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Stepson Not Helping with Chores

Middle School Expert Advice from Connie Collins

Q: I am the stepmom of a wonderful but moody 11-year-old. He gets easily frustrated, especially when he is disciplined for doing something wrong, or is asked to do his fair share around the house (by his dad). While his older brother (14) and younger stepbrothers (5 and 7) do their chores, he rebels and retreats to his room, won't talk, or yells back that he is being unfairly treated. He quits games when he feels he cannot win. He primarily resides with his mom, brother, and off and on with mom's boyfriend (a married man). I've approached his dad about getting him some counseling (his grades are suffering, too) but after talking it over with his ex-wife, they felt I was overreacting. How can I help without interfering?

A: In your home, you have every right to set the boundaries and limits for your stepson. This is not interference - it's maintaining a peaceful home. Although you cannot do anything about what happens in the time he spends with his mom, you can determine the rules and consequences for the time he spends in your home. Those should include helping around the house, playing fairly, and managing his anger. It should also include the consequences for appropriate and inappropriate behavior. You can explain that it is okay if the rules are different at his mom's house -- these are the rules for your home.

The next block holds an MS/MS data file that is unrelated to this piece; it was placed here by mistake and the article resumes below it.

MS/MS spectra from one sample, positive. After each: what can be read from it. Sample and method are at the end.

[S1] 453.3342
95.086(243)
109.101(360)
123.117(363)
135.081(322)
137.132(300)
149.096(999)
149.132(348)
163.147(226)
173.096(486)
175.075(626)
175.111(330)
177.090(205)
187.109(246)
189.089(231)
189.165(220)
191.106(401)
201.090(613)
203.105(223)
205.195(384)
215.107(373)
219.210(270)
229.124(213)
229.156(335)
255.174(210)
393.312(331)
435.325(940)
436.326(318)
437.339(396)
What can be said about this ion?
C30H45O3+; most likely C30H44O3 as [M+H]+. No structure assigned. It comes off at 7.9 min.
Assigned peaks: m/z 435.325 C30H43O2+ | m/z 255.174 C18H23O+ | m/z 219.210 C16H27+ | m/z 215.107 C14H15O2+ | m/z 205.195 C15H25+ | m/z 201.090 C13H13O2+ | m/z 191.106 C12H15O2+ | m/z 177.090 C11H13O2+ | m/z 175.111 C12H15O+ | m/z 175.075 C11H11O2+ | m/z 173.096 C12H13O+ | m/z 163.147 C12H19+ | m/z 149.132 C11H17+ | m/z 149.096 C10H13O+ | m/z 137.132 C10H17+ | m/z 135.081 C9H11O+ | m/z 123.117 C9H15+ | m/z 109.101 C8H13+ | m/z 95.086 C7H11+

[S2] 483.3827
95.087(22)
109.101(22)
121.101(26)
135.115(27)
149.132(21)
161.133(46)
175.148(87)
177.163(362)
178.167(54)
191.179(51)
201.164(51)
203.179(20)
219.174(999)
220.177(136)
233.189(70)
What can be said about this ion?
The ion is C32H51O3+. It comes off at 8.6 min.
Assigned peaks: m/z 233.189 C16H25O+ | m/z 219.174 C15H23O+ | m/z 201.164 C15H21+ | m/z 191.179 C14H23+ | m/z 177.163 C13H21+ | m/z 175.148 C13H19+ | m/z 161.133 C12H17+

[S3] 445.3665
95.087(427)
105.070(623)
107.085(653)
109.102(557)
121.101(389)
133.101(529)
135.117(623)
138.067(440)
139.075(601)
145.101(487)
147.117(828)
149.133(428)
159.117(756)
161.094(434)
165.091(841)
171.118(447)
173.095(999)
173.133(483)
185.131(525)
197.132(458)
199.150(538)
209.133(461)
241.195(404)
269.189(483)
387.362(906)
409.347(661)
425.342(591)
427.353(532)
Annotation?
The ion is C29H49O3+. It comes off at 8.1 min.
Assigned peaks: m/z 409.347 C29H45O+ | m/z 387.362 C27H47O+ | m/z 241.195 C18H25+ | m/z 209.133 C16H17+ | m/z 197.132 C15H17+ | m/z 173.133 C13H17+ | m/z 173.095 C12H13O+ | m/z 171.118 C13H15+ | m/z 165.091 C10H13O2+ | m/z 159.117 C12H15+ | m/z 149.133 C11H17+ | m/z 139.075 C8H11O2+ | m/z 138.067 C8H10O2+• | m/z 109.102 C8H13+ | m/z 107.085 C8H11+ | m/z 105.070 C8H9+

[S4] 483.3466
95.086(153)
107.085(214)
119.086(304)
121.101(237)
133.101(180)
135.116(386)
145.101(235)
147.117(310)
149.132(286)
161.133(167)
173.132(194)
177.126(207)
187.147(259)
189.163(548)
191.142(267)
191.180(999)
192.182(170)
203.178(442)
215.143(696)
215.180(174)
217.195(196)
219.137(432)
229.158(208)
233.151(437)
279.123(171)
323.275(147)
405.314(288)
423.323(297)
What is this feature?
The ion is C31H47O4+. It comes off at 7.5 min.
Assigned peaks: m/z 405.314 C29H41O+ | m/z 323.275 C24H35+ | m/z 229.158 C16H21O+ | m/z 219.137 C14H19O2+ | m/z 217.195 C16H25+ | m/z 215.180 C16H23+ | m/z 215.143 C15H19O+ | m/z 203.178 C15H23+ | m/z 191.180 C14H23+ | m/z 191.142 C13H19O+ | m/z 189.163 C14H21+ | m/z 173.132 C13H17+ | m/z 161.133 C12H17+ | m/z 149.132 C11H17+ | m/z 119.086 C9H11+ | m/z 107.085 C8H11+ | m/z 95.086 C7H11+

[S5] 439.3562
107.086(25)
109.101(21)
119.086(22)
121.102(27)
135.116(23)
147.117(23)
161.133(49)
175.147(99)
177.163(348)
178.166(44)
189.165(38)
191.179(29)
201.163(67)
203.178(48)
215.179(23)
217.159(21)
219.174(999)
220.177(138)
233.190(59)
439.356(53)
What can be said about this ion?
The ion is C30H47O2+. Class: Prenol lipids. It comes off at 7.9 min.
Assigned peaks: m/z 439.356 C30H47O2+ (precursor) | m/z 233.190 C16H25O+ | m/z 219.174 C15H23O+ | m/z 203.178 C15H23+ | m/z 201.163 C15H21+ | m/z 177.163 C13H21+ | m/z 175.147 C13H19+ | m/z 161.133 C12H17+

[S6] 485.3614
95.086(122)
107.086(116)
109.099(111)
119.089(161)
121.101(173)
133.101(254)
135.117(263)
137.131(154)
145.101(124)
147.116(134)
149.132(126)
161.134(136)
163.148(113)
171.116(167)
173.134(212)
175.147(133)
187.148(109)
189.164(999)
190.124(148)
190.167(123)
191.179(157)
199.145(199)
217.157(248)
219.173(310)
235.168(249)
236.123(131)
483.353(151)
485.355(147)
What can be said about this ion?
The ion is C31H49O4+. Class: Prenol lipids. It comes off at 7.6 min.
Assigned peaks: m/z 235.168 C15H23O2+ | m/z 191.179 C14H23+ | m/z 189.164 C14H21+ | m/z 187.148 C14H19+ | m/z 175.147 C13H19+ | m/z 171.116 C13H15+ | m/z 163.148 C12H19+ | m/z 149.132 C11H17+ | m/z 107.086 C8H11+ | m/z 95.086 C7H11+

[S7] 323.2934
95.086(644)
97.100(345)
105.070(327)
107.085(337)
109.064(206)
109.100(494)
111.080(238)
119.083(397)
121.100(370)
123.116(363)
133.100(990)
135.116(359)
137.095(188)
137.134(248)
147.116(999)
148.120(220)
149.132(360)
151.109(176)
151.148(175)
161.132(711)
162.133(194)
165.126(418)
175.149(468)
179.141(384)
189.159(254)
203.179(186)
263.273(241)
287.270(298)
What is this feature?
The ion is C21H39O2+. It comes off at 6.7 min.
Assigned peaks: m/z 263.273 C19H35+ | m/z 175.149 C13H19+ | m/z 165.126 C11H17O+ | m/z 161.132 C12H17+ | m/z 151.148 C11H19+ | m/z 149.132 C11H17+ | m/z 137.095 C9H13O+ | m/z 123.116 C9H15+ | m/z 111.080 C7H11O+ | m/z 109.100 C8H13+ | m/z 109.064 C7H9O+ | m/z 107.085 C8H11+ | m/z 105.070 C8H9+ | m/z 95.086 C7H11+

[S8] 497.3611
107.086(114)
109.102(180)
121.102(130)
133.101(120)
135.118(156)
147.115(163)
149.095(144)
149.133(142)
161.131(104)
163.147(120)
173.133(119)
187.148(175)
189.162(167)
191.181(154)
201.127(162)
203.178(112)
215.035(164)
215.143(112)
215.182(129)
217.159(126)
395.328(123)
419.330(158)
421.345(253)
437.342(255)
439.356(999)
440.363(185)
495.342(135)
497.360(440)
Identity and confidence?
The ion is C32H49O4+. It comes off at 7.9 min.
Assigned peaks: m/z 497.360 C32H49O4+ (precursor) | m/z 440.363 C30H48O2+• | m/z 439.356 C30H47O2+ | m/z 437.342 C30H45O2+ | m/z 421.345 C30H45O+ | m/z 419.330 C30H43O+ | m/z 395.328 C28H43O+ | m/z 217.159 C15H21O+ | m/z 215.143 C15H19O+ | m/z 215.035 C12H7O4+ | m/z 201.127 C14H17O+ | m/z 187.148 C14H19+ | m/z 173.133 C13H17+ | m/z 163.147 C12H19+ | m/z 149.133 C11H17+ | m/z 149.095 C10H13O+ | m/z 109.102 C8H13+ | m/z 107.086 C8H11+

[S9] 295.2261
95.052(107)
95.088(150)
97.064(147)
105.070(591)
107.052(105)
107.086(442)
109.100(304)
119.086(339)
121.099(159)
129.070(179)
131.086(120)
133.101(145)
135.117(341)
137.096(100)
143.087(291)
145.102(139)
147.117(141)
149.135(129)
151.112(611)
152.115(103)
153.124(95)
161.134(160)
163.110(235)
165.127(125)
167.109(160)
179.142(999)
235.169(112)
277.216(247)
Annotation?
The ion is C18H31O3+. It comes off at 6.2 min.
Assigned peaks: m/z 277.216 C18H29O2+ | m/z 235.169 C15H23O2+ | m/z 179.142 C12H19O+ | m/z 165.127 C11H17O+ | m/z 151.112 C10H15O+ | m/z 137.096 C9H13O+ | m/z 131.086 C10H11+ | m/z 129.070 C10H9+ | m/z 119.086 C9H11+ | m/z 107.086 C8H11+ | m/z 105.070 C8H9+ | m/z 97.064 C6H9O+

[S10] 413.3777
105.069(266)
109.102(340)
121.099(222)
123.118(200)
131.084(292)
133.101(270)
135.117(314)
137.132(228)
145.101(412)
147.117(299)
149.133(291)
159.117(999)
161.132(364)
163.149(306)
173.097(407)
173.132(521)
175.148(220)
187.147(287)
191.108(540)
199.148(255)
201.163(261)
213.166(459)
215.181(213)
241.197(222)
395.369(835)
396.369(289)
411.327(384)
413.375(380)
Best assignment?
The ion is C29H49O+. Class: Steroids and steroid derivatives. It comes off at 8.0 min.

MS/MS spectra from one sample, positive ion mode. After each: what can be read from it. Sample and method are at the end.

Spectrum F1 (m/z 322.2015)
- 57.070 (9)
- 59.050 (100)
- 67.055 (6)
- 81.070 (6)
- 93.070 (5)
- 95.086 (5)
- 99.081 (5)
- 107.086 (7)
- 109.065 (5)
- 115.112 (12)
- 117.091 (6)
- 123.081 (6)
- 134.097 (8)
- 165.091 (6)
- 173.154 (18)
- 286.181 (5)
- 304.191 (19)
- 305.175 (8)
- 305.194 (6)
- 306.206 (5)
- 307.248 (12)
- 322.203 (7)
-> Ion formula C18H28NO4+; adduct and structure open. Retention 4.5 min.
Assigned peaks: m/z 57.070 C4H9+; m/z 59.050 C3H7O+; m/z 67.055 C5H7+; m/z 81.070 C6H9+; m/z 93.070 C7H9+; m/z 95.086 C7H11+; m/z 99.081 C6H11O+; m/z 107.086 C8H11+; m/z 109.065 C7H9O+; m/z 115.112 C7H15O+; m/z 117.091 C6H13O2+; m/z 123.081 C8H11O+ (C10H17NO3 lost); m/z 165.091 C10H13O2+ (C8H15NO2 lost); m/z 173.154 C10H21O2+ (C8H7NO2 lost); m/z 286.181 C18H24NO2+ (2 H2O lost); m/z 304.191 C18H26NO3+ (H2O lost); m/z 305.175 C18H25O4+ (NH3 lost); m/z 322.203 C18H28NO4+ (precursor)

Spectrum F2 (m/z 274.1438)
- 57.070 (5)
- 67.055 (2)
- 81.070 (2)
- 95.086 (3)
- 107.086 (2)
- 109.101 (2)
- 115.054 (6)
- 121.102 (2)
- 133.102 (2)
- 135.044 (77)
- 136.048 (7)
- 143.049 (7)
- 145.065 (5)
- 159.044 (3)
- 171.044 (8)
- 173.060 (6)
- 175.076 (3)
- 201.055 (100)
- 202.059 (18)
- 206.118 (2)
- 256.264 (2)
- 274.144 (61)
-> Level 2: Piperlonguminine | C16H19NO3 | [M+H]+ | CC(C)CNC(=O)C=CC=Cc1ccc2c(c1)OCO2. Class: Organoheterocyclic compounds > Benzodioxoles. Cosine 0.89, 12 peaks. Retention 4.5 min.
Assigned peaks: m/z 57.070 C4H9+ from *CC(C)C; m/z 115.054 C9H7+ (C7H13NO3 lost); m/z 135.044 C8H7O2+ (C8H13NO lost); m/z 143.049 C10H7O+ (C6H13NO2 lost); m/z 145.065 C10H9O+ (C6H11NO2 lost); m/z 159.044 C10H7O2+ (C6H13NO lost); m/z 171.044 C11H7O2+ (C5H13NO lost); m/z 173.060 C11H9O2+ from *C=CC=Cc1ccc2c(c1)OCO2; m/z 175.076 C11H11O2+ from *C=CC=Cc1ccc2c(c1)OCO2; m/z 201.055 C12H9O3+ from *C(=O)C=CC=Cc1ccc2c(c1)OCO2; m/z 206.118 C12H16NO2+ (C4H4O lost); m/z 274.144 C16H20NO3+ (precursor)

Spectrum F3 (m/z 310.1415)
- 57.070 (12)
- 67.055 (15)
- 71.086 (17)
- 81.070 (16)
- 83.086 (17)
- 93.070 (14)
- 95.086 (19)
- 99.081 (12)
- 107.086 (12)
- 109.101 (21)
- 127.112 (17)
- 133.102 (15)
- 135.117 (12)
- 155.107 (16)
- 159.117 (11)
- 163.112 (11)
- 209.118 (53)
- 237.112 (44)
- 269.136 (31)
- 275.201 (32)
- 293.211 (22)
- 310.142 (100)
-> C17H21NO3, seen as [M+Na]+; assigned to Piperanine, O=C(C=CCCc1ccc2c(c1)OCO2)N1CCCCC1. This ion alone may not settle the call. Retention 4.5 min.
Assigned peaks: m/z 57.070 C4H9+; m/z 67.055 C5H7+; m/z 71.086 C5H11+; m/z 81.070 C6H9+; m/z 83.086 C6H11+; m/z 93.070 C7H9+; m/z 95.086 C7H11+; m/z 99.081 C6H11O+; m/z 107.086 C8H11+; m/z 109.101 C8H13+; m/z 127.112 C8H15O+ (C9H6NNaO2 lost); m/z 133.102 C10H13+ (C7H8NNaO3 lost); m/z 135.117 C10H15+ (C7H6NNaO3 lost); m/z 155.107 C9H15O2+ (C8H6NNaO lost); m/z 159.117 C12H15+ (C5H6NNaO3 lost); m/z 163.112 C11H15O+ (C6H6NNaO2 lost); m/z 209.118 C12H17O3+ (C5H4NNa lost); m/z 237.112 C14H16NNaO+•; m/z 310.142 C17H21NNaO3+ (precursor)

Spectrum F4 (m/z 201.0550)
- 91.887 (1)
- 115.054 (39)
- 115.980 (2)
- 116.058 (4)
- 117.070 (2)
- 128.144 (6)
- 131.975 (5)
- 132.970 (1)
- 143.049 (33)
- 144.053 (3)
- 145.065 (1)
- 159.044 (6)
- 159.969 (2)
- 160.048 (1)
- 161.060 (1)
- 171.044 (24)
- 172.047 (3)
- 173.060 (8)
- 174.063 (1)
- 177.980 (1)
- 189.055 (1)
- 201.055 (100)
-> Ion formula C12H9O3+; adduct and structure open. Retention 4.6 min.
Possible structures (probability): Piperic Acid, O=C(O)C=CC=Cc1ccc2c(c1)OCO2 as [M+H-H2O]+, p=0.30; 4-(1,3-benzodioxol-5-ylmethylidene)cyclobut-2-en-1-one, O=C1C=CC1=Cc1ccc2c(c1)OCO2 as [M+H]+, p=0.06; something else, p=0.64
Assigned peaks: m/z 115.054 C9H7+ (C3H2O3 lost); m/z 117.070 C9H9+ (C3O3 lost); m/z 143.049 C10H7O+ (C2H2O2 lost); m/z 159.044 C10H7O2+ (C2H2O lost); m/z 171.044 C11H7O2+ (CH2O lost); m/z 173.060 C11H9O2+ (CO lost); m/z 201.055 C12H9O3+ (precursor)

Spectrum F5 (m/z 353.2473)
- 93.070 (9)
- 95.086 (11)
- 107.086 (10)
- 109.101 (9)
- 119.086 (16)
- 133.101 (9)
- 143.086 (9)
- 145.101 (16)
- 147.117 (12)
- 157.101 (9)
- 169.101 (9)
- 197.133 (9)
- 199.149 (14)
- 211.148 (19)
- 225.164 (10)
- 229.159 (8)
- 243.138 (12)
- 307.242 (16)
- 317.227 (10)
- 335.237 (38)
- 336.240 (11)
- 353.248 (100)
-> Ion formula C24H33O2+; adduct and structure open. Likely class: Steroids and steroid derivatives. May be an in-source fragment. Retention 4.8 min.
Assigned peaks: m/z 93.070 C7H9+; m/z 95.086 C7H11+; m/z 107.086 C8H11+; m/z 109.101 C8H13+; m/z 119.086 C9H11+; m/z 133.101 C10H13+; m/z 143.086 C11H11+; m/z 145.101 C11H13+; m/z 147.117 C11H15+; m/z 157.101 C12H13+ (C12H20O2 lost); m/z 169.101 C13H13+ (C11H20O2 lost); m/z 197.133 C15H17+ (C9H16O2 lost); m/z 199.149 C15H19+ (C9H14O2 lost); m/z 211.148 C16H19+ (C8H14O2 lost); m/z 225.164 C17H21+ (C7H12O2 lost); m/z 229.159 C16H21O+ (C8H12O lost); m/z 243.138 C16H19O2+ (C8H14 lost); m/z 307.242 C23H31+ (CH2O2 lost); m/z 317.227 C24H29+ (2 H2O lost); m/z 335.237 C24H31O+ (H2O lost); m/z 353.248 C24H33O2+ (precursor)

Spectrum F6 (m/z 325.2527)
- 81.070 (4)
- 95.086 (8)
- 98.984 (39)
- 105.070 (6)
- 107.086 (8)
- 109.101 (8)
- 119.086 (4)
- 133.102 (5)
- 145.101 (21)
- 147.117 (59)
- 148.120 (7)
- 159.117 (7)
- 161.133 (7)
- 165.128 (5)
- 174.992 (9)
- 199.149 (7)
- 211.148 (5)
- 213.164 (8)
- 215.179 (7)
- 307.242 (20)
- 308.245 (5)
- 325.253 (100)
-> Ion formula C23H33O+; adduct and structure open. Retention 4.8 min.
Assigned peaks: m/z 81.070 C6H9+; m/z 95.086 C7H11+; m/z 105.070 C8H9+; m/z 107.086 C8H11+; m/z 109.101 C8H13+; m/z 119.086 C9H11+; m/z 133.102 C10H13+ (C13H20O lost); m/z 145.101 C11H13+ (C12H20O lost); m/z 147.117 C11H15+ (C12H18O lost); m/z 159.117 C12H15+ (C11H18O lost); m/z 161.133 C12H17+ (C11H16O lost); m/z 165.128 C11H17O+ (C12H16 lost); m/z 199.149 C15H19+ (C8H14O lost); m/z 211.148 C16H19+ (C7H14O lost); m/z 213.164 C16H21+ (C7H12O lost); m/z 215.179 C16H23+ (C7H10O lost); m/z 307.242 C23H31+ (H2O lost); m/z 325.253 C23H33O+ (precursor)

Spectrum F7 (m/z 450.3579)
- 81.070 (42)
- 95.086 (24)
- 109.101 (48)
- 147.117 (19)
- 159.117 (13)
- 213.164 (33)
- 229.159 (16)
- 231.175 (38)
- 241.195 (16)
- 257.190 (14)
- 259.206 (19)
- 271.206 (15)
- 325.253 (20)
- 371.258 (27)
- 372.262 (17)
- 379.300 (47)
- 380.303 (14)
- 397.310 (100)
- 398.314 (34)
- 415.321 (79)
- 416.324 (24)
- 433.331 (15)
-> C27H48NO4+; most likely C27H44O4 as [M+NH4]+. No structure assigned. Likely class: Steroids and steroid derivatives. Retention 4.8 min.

You are probably right that his school work is being affected by the lack of boundaries. I don't know that counseling for him without counseling for the entire family would be effective. On the other hand, a support group for children of divorce could be especially helpful to everyone in the family. You and his father might check into whether such groups are offered at his school or through a local marriage and family counseling group.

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Connie Collins, professional school counselor, worked for 35 years in public education as a teacher and counselor at the middle school and secondary levels. Collins worked daily with the parents of the students in her various schools, and has facilitated several parenting groups.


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